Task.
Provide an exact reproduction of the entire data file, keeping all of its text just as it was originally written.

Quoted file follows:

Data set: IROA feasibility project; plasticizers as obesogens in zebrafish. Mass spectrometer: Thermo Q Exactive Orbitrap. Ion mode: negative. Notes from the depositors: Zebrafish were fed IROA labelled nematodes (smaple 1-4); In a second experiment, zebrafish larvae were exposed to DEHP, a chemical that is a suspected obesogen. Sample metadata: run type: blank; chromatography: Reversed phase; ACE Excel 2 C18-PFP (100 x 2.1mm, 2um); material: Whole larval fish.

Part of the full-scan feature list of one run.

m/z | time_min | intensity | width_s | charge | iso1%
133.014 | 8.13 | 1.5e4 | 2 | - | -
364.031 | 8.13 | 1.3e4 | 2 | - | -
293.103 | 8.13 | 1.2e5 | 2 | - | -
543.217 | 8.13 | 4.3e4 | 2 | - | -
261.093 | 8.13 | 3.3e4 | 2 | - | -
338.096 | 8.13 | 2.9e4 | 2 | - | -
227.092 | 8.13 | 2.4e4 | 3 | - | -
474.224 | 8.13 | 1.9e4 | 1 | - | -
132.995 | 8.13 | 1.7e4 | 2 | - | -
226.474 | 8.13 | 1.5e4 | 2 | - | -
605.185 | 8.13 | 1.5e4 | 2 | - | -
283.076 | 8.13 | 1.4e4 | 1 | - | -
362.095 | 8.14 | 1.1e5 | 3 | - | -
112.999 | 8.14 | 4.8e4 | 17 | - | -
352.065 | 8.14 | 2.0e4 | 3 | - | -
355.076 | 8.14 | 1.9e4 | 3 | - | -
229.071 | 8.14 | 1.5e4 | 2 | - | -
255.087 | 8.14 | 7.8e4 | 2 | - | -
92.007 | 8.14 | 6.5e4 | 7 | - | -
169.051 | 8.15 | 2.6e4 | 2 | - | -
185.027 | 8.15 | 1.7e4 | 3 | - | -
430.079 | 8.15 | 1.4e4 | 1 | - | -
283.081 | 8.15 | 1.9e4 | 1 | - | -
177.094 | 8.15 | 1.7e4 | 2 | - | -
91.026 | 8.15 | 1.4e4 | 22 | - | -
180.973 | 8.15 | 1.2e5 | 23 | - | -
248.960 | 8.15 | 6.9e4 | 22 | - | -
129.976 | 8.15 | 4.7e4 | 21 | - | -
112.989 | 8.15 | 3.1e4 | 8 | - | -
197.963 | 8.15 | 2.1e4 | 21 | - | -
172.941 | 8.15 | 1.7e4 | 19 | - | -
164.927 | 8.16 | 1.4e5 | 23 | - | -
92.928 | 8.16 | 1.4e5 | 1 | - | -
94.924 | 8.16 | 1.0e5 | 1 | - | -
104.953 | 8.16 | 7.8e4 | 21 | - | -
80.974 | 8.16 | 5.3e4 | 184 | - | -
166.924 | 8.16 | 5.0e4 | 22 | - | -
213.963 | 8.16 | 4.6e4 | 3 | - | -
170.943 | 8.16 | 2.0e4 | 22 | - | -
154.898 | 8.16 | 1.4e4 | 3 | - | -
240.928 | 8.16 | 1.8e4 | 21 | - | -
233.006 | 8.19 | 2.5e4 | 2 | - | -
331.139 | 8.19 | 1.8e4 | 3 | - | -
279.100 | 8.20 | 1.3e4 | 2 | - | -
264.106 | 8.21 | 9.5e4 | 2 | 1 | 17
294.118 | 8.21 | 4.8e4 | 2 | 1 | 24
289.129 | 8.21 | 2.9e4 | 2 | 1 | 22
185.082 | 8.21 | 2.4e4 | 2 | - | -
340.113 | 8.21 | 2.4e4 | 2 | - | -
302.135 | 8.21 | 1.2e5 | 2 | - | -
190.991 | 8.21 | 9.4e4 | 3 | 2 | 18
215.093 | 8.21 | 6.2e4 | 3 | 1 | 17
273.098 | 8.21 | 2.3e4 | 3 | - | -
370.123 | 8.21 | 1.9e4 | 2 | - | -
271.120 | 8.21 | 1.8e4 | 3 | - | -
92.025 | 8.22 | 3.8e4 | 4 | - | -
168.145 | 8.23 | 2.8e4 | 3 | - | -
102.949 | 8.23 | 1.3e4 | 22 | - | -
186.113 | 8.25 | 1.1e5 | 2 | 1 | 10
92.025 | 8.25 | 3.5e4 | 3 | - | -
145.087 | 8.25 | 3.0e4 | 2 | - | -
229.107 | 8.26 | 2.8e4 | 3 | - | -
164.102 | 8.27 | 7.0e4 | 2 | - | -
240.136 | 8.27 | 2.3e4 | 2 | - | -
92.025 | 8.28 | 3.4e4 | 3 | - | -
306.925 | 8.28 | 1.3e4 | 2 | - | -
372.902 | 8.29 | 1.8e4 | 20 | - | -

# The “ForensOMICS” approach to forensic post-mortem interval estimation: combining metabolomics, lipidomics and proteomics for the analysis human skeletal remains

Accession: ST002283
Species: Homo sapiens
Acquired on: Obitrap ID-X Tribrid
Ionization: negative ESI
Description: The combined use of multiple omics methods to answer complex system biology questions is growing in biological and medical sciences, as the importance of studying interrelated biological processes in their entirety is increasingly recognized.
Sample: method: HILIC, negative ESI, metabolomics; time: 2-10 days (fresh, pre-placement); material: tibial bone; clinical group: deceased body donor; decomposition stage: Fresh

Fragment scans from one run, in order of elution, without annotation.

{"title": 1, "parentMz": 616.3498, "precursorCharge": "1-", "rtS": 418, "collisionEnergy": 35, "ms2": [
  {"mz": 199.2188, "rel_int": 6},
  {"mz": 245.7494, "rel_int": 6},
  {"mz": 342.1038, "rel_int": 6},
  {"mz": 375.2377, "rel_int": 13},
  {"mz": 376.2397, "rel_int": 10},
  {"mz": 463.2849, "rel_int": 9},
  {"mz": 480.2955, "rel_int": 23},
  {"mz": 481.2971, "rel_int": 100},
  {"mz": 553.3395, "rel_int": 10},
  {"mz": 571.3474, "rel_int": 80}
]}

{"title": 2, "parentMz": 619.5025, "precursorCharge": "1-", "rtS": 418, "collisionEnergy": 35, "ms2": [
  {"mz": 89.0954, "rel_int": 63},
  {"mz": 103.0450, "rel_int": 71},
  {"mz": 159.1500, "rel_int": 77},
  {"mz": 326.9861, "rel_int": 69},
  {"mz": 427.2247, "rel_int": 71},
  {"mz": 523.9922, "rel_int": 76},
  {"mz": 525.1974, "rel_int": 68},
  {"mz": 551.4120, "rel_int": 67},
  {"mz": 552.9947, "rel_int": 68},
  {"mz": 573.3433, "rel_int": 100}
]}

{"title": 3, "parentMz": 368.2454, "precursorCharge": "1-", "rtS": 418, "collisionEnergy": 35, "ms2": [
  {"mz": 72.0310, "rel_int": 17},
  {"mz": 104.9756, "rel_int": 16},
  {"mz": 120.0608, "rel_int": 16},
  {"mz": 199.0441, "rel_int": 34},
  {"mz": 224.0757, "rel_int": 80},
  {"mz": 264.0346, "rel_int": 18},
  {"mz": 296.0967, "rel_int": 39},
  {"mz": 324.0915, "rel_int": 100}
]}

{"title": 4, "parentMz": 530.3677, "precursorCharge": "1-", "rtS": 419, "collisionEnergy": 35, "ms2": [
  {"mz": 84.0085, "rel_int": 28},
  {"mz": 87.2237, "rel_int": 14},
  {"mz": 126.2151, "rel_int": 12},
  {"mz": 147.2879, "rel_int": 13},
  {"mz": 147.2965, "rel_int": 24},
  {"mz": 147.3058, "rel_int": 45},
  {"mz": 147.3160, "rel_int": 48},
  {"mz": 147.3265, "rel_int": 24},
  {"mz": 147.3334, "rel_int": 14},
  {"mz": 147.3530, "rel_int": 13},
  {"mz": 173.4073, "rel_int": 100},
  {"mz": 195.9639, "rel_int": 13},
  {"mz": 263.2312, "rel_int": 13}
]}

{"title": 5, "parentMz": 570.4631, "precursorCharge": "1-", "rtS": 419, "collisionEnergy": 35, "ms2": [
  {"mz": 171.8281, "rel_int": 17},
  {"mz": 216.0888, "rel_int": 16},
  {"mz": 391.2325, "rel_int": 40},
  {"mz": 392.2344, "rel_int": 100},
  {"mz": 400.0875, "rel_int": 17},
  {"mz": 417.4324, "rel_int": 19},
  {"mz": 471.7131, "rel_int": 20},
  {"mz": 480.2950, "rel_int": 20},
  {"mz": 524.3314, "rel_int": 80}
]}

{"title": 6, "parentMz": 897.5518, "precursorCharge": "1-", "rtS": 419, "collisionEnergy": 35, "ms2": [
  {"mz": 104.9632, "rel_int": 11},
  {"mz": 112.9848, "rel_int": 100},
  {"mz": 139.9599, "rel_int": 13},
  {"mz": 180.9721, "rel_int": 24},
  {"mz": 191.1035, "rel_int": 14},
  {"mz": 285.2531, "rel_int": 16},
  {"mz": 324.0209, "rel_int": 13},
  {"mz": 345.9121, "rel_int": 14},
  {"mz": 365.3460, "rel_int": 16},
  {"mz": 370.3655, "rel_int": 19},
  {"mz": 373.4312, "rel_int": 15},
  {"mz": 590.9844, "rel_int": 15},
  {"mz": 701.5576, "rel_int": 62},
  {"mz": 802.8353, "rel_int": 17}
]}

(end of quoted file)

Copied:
Data set: IROA feasibility project; plasticizers as obesogens in zebrafish. Mass spectrometer: Thermo Q Exactive Orbitrap. Ion mode: negative. Notes from the depositors: Zebrafish were fed IROA labelled nematodes (smaple 1-4); In a second experiment, zebrafish larvae were exposed to DEHP, a chemical that is a suspected obesogen. Sample metadata: run type: blank; chromatography: Reversed phase; ACE Excel 2 C18-PFP (100 x 2.1mm, 2um); material: Whole larval fish.

Part of the full-scan feature list of one run.

m/z | time_min | intensity | width_s | charge | iso1%
133.014 | 8.13 | 1.5e4 | 2 | - | -
364.031 | 8.13 | 1.3e4 | 2 | - | -
293.103 | 8.13 | 1.2e5 | 2 | - | -
543.217 | 8.13 | 4.3e4 | 2 | - | -
261.093 | 8.13 | 3.3e4 | 2 | - | -
338.096 | 8.13 | 2.9e4 | 2 | - | -
227.092 | 8.13 | 2.4e4 | 3 | - | -
474.224 | 8.13 | 1.9e4 | 1 | - | -
132.995 | 8.13 | 1.7e4 | 2 | - | -
226.474 | 8.13 | 1.5e4 | 2 | - | -
605.185 | 8.13 | 1.5e4 | 2 | - | -
283.076 | 8.13 | 1.4e4 | 1 | - | -
362.095 | 8.14 | 1.1e5 | 3 | - | -
112.999 | 8.14 | 4.8e4 | 17 | - | -
352.065 | 8.14 | 2.0e4 | 3 | - | -
355.076 | 8.14 | 1.9e4 | 3 | - | -
229.071 | 8.14 | 1.5e4 | 2 | - | -
255.087 | 8.14 | 7.8e4 | 2 | - | -
92.007 | 8.14 | 6.5e4 | 7 | - | -
169.051 | 8.15 | 2.6e4 | 2 | - | -
185.027 | 8.15 | 1.7e4 | 3 | - | -
430.079 | 8.15 | 1.4e4 | 1 | - | -
283.081 | 8.15 | 1.9e4 | 1 | - | -
177.094 | 8.15 | 1.7e4 | 2 | - | -
91.026 | 8.15 | 1.4e4 | 22 | - | -
180.973 | 8.15 | 1.2e5 | 23 | - | -
248.960 | 8.15 | 6.9e4 | 22 | - | -
129.976 | 8.15 | 4.7e4 | 21 | - | -
112.989 | 8.15 | 3.1e4 | 8 | - | -
197.963 | 8.15 | 2.1e4 | 21 | - | -
172.941 | 8.15 | 1.7e4 | 19 | - | -
164.927 | 8.16 | 1.4e5 | 23 | - | -
92.928 | 8.16 | 1.4e5 | 1 | - | -
94.924 | 8.16 | 1.0e5 | 1 | - | -
104.953 | 8.16 | 7.8e4 | 21 | - | -
80.974 | 8.16 | 5.3e4 | 184 | - | -
166.924 | 8.16 | 5.0e4 | 22 | - | -
213.963 | 8.16 | 4.6e4 | 3 | - | -
170.943 | 8.16 | 2.0e4 | 22 | - | -
154.898 | 8.16 | 1.4e4 | 3 | - | -
240.928 | 8.16 | 1.8e4 | 21 | - | -
233.006 | 8.19 | 2.5e4 | 2 | - | -
331.139 | 8.19 | 1.8e4 | 3 | - | -
279.100 | 8.20 | 1.3e4 | 2 | - | -
264.106 | 8.21 | 9.5e4 | 2 | 1 | 17
294.118 | 8.21 | 4.8e4 | 2 | 1 | 24
289.129 | 8.21 | 2.9e4 | 2 | 1 | 22
185.082 | 8.21 | 2.4e4 | 2 | - | -
340.113 | 8.21 | 2.4e4 | 2 | - | -
302.135 | 8.21 | 1.2e5 | 2 | - | -
190.991 | 8.21 | 9.4e4 | 3 | 2 | 18
215.093 | 8.21 | 6.2e4 | 3 | 1 | 17
273.098 | 8.21 | 2.3e4 | 3 | - | -
370.123 | 8.21 | 1.9e4 | 2 | - | -
271.120 | 8.21 | 1.8e4 | 3 | - | -
92.025 | 8.22 | 3.8e4 | 4 | - | -
168.145 | 8.23 | 2.8e4 | 3 | - | -
102.949 | 8.23 | 1.3e4 | 22 | - | -
186.113 | 8.25 | 1.1e5 | 2 | 1 | 10
92.025 | 8.25 | 3.5e4 | 3 | - | -
145.087 | 8.25 | 3.0e4 | 2 | - | -
229.107 | 8.26 | 2.8e4 | 3 | - | -
164.102 | 8.27 | 7.0e4 | 2 | - | -
240.136 | 8.27 | 2.3e4 | 2 | - | -
92.025 | 8.28 | 3.4e4 | 3 | - | -
306.925 | 8.28 | 1.3e4 | 2 | - | -
372.902 | 8.29 | 1.8e4 | 20 | - | -

# The “ForensOMICS” approach to forensic post-mortem interval estimation: combining metabolomics, lipidomics and proteomics for the analysis human skeletal remains

Accession: ST002283
Species: Homo sapiens
Acquired on: Obitrap ID-X Tribrid
Ionization: negative ESI
Description: The combined use of multiple omics methods to answer complex system biology questions is growing in biological and medical sciences, as the importance of studying interrelated biological processes in their entirety is increasingly recognized.
Sample: method: HILIC, negative ESI, metabolomics; time: 2-10 days (fresh, pre-placement); material: tibial bone; clinical group: deceased body donor; decomposition stage: Fresh

Fragment scans from one run, in order of elution, without annotation.

{"title": 1, "parentMz": 616.3498, "precursorCharge": "1-", "rtS": 418, "collisionEnergy": 35, "ms2": [
  {"mz": 199.2188, "rel_int": 6},
  {"mz": 245.7494, "rel_int": 6},
  {"mz": 342.1038, "rel_int": 6},
  {"mz": 375.2377, "rel_int": 13},
  {"mz": 376.2397, "rel_int": 10},
  {"mz": 463.2849, "rel_int": 9},
  {"mz": 480.2955, "rel_int": 23},
  {"mz": 481.2971, "rel_int": 100},
  {"mz": 553.3395, "rel_int": 10},
  {"mz": 571.3474, "rel_int": 80}
]}

{"title": 2, "parentMz": 619.5025, "precursorCharge": "1-", "rtS": 418, "collisionEnergy": 35, "ms2": [
  {"mz": 89.0954, "rel_int": 63},
  {"mz": 103.0450, "rel_int": 71},
  {"mz": 159.1500, "rel_int": 77},
  {"mz": 326.9861, "rel_int": 69},
  {"mz": 427.2247, "rel_int": 71},
  {"mz": 523.9922, "rel_int": 76},
  {"mz": 525.1974, "rel_int": 68},
  {"mz": 551.4120, "rel_int": 67},
  {"mz": 552.9947, "rel_int": 68},
  {"mz": 573.3433, "rel_int": 100}
]}

{"title": 3, "parentMz": 368.2454, "precursorCharge": "1-", "rtS": 418, "collisionEnergy": 35, "ms2": [
  {"mz": 72.0310, "rel_int": 17},
  {"mz": 104.9756, "rel_int": 16},
  {"mz": 120.0608, "rel_int": 16},
  {"mz": 199.0441, "rel_int": 34},
  {"mz": 224.0757, "rel_int": 80},
  {"mz": 264.0346, "rel_int": 18},
  {"mz": 296.0967, "rel_int": 39},
  {"mz": 324.0915, "rel_int": 100}
]}

{"title": 4, "parentMz": 530.3677, "precursorCharge": "1-", "rtS": 419, "collisionEnergy": 35, "ms2": [
  {"mz": 84.0085, "rel_int": 28},
  {"mz": 87.2237, "rel_int": 14},
  {"mz": 126.2151, "rel_int": 12},
  {"mz": 147.2879, "rel_int": 13},
  {"mz": 147.2965, "rel_int": 24},
  {"mz": 147.3058, "rel_int": 45},
  {"mz": 147.3160, "rel_int": 48},
  {"mz": 147.3265, "rel_int": 24},
  {"mz": 147.3334, "rel_int": 14},
  {"mz": 147.3530, "rel_int": 13},
  {"mz": 173.4073, "rel_int": 100},
  {"mz": 195.9639, "rel_int": 13},
  {"mz": 263.2312, "rel_int": 13}
]}

{"title": 5, "parentMz": 570.4631, "precursorCharge": "1-", "rtS": 419, "collisionEnergy": 35, "ms2": [
  {"mz": 171.8281, "rel_int": 17},
  {"mz": 216.0888, "rel_int": 16},
  {"mz": 391.2325, "rel_int": 40},
  {"mz": 392.2344, "rel_int": 100},
  {"mz": 400.0875, "rel_int": 17},
  {"mz": 417.4324, "rel_int": 19},
  {"mz": 471.7131, "rel_int": 20},
  {"mz": 480.2950, "rel_int": 20},
  {"mz": 524.3314, "rel_int": 80}
]}

{"title": 6, "parentMz": 897.5518, "precursorCharge": "1-", "rtS": 419, "collisionEnergy": 35, "ms2": [
  {"mz": 104.9632, "rel_int": 11},
  {"mz": 112.9848, "rel_int": 100},
  {"mz": 139.9599, "rel_int": 13},
  {"mz": 180.9721, "rel_int": 24},
  {"mz": 191.1035, "rel_int": 14},
  {"mz": 285.2531, "rel_int": 16},
  {"mz": 324.0209, "rel_int": 13},
  {"mz": 345.9121, "rel_int": 14},
  {"mz": 365.3460, "rel_int": 16},
  {"mz": 370.3655, "rel_int": 19},
  {"mz": 373.4312, "rel_int": 15},
  {"mz": 590.9844, "rel_int": 15},
  {"mz": 701.5576, "rel_int": 62},
  {"mz": 802.8353, "rel_int": 17}
]}